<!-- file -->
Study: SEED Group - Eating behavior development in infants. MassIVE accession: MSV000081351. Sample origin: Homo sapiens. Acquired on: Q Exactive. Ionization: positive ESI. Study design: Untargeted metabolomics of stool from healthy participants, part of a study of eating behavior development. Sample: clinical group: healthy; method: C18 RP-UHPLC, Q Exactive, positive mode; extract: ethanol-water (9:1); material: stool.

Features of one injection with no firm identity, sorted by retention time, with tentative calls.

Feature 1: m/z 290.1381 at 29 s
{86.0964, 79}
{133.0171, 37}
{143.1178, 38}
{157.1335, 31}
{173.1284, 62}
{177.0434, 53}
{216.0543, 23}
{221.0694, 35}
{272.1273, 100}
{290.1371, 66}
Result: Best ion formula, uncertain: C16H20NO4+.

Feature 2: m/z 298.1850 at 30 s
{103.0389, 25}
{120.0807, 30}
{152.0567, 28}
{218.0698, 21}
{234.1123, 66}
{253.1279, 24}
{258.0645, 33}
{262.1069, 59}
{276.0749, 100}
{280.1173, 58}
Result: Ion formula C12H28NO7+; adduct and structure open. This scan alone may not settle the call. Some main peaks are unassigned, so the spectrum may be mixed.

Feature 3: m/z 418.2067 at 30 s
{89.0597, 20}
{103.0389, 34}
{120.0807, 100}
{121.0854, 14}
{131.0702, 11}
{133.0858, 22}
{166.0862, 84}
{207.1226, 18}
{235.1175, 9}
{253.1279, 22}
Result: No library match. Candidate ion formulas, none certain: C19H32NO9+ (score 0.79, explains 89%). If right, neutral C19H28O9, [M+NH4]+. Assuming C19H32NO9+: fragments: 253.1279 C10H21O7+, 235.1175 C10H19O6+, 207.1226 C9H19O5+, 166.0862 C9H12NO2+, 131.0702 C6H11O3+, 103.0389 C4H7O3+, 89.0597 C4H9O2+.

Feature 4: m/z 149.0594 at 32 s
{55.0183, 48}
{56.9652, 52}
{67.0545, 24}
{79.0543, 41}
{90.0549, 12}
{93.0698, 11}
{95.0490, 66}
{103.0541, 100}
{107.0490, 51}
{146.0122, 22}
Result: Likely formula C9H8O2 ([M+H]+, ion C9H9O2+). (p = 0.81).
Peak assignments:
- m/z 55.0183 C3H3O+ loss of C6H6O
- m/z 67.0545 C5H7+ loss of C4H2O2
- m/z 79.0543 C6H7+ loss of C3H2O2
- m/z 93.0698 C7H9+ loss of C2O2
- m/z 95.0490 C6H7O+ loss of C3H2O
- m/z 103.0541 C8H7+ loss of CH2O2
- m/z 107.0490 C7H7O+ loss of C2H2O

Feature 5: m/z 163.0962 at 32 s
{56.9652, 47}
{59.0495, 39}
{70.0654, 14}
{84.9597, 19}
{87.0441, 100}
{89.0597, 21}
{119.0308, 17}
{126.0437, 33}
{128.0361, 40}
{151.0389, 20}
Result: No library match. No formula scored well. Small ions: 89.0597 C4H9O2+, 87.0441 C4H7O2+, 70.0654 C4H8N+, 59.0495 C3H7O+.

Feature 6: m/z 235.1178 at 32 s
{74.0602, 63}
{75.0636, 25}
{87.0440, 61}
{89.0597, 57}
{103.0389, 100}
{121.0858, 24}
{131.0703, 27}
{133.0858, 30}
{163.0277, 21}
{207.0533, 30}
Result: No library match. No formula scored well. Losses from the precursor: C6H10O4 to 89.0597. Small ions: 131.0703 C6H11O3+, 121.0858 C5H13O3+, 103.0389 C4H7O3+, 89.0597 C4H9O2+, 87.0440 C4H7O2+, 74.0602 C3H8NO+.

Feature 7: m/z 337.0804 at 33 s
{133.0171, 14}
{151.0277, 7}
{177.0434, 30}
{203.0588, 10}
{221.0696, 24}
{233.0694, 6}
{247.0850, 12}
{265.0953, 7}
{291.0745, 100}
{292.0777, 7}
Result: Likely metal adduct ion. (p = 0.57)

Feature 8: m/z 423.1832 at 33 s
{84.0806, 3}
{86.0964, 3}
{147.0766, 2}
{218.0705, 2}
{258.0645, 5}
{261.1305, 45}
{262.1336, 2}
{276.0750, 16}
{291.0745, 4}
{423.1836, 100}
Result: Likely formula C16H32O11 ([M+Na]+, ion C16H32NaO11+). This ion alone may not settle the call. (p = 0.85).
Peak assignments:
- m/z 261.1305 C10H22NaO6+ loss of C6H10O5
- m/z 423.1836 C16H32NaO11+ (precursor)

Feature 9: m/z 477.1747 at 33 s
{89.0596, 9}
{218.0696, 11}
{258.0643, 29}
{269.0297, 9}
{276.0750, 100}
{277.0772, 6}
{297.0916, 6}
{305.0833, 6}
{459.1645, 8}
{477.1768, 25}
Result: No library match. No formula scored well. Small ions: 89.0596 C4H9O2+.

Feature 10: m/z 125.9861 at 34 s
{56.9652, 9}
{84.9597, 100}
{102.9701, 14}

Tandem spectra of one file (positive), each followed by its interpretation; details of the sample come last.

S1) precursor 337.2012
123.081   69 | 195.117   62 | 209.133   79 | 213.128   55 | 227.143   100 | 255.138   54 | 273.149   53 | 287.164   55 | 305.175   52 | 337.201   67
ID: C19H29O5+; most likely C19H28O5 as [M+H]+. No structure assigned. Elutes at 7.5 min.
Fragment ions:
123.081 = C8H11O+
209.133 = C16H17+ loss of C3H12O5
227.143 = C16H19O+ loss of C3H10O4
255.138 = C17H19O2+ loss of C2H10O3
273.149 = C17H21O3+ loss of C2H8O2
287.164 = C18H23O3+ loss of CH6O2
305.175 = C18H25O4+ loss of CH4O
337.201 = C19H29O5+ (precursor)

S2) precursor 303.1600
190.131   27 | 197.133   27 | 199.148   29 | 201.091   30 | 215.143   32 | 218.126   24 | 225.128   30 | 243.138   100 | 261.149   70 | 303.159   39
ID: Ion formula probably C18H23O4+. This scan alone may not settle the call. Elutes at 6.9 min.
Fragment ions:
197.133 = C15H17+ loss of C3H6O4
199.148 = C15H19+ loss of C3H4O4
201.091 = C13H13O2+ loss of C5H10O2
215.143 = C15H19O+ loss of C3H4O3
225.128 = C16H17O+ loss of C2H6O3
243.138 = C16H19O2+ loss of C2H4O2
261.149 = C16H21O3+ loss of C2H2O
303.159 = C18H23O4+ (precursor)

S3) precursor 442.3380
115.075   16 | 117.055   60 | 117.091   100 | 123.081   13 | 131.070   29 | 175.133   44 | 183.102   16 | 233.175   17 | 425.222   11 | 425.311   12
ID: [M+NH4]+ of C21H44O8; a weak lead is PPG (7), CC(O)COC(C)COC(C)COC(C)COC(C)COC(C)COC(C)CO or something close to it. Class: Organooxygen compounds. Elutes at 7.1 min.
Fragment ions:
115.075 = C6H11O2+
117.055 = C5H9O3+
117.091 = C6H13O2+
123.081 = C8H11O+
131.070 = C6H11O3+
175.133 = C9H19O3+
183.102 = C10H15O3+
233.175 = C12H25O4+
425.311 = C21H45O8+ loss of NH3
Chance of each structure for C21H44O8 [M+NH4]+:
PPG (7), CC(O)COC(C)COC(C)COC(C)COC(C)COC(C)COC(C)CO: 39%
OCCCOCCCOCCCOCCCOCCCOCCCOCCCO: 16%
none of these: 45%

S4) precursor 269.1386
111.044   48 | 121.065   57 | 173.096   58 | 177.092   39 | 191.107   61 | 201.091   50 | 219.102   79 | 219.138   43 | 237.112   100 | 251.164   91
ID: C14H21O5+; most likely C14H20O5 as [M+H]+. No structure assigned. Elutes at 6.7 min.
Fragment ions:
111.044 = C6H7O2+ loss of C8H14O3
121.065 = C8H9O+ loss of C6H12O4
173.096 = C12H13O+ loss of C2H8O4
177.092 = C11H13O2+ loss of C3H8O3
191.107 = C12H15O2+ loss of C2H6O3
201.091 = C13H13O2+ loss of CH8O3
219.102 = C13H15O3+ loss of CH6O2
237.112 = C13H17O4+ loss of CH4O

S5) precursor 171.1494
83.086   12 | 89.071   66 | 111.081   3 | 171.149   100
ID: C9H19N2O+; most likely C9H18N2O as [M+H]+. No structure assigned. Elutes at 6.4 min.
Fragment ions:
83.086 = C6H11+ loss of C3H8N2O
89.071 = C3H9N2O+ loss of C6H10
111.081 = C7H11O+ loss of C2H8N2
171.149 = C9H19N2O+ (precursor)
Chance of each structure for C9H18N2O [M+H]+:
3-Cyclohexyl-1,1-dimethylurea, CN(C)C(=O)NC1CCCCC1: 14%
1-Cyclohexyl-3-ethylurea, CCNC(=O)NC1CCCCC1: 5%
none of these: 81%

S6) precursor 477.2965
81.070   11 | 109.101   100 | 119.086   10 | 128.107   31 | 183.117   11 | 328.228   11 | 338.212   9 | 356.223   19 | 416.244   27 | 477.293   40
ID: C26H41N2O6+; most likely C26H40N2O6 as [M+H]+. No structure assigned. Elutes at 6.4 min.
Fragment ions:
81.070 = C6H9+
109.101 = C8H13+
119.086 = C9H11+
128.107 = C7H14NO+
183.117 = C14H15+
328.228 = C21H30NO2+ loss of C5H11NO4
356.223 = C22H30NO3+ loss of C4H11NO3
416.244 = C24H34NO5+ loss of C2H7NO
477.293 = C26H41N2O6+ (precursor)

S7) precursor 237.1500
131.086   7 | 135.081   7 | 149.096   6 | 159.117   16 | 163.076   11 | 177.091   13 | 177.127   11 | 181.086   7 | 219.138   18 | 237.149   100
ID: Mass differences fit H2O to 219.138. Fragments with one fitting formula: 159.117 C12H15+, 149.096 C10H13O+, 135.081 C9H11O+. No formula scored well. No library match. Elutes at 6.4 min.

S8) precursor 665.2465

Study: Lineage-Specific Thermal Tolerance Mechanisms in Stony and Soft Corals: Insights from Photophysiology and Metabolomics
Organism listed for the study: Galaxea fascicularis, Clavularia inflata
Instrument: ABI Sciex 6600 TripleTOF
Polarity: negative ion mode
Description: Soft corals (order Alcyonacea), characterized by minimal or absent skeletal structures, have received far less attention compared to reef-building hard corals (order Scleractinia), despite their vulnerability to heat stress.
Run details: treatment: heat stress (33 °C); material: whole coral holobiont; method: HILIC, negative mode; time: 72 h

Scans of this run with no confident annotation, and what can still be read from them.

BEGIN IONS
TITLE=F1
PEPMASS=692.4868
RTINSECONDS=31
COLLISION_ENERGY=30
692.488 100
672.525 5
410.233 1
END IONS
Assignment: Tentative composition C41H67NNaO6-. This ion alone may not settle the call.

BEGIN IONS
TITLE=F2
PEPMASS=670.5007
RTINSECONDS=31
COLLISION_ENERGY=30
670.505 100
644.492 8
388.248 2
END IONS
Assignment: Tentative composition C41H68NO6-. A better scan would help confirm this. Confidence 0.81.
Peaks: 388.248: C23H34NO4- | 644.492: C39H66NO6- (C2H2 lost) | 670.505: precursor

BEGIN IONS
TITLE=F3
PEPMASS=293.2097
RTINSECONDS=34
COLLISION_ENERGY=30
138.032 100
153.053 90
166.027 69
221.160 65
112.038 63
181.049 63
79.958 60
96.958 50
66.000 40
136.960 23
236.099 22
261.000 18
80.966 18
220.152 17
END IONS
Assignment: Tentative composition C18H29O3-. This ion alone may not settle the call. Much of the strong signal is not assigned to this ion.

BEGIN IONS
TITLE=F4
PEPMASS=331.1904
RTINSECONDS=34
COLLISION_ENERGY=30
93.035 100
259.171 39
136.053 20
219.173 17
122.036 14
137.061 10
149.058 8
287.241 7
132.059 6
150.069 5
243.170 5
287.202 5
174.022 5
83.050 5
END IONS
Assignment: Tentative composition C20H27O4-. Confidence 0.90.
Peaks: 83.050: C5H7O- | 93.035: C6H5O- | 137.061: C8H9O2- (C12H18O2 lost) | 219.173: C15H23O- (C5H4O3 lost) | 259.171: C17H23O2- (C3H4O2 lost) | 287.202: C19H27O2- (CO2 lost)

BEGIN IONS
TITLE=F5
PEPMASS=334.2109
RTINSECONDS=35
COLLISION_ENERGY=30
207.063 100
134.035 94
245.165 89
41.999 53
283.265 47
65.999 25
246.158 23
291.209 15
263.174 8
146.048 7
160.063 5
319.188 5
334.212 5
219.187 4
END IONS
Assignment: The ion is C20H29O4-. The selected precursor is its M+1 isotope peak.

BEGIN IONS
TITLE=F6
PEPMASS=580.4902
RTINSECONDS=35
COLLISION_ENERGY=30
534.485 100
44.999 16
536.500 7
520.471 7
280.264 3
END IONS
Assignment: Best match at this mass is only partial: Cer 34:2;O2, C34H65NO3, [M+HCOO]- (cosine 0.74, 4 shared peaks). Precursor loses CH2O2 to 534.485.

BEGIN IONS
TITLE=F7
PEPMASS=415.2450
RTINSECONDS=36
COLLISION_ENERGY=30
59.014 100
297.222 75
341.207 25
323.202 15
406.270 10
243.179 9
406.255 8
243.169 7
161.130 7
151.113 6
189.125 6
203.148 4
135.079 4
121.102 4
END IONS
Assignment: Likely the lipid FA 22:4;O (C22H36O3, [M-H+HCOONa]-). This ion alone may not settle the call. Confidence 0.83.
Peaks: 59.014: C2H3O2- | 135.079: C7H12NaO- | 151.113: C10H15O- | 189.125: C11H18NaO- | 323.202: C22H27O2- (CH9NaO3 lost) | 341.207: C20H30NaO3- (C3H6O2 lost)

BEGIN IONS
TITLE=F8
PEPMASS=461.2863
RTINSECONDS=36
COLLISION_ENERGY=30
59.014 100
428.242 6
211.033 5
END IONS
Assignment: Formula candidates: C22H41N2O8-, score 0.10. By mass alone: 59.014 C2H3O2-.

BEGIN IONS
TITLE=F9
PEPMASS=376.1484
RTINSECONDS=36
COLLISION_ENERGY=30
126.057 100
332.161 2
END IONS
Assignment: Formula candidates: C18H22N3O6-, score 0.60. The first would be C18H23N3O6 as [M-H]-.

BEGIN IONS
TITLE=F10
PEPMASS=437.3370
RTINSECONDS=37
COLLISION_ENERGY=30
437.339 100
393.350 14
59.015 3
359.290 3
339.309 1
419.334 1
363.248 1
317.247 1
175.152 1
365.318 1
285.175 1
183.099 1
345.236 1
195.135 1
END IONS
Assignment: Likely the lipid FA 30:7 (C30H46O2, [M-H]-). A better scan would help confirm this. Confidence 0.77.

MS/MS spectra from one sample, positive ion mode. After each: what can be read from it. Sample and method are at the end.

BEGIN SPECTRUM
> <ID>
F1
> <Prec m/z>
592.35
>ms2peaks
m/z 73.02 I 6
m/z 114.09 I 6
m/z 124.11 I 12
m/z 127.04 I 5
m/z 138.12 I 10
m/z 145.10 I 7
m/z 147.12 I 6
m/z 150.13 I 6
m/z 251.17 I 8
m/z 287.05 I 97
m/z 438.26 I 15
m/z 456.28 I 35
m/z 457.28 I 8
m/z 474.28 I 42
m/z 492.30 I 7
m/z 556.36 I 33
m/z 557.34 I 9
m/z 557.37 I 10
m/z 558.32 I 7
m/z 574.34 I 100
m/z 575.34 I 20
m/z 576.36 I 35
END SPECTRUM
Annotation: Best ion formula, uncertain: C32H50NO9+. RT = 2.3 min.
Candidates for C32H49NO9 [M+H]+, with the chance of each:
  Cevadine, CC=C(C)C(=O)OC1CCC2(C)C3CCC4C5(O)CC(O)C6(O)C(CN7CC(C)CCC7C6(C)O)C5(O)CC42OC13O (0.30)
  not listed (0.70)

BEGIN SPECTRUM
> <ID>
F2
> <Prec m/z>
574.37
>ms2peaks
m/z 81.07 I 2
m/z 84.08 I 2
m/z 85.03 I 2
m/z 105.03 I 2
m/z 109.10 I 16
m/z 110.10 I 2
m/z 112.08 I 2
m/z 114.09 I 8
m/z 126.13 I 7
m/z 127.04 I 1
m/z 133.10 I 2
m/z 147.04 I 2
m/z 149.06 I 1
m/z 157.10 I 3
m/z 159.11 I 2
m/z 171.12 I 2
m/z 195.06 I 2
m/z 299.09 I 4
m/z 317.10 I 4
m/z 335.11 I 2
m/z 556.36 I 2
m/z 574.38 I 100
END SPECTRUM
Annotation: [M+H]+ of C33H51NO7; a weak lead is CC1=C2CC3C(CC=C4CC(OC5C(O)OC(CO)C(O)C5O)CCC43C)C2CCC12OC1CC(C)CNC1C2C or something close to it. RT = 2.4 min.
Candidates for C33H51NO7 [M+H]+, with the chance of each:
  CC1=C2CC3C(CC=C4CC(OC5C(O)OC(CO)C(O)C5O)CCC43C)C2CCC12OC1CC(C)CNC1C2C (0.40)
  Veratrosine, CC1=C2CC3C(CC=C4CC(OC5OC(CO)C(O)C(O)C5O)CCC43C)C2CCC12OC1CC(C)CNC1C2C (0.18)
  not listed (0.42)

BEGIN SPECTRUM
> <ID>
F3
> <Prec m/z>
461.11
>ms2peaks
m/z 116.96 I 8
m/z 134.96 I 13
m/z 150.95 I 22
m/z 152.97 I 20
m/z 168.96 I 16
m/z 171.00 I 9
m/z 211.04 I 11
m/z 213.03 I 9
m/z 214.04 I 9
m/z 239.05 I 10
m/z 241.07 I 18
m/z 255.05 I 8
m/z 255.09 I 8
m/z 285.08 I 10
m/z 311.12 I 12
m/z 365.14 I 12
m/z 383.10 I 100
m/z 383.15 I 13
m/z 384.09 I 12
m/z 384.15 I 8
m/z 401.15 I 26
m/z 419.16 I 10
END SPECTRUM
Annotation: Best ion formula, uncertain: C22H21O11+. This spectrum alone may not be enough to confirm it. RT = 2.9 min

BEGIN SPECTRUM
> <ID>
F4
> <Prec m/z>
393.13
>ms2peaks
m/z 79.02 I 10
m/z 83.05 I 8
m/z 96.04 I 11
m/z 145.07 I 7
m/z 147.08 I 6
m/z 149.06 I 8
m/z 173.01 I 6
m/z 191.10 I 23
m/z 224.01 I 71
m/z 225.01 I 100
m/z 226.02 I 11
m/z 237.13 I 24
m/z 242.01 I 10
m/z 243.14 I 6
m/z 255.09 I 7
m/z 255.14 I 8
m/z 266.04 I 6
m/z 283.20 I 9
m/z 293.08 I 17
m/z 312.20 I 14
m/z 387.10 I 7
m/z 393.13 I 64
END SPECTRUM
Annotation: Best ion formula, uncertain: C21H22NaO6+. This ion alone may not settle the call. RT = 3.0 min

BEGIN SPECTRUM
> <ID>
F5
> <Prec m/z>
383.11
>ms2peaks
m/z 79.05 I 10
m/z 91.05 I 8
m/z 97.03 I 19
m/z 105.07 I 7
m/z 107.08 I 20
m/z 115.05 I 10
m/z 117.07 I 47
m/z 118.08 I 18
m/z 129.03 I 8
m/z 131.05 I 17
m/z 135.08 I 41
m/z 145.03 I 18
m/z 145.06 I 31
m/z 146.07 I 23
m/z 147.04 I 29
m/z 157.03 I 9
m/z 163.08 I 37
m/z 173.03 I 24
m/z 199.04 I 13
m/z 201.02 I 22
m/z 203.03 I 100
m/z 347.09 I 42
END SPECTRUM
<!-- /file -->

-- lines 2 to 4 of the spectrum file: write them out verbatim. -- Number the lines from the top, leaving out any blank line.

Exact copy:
Features of one injection with no firm identity, sorted by retention time, with tentative calls.

Feature 1: m/z 290.1381 at 29 s
{86.0964, 79}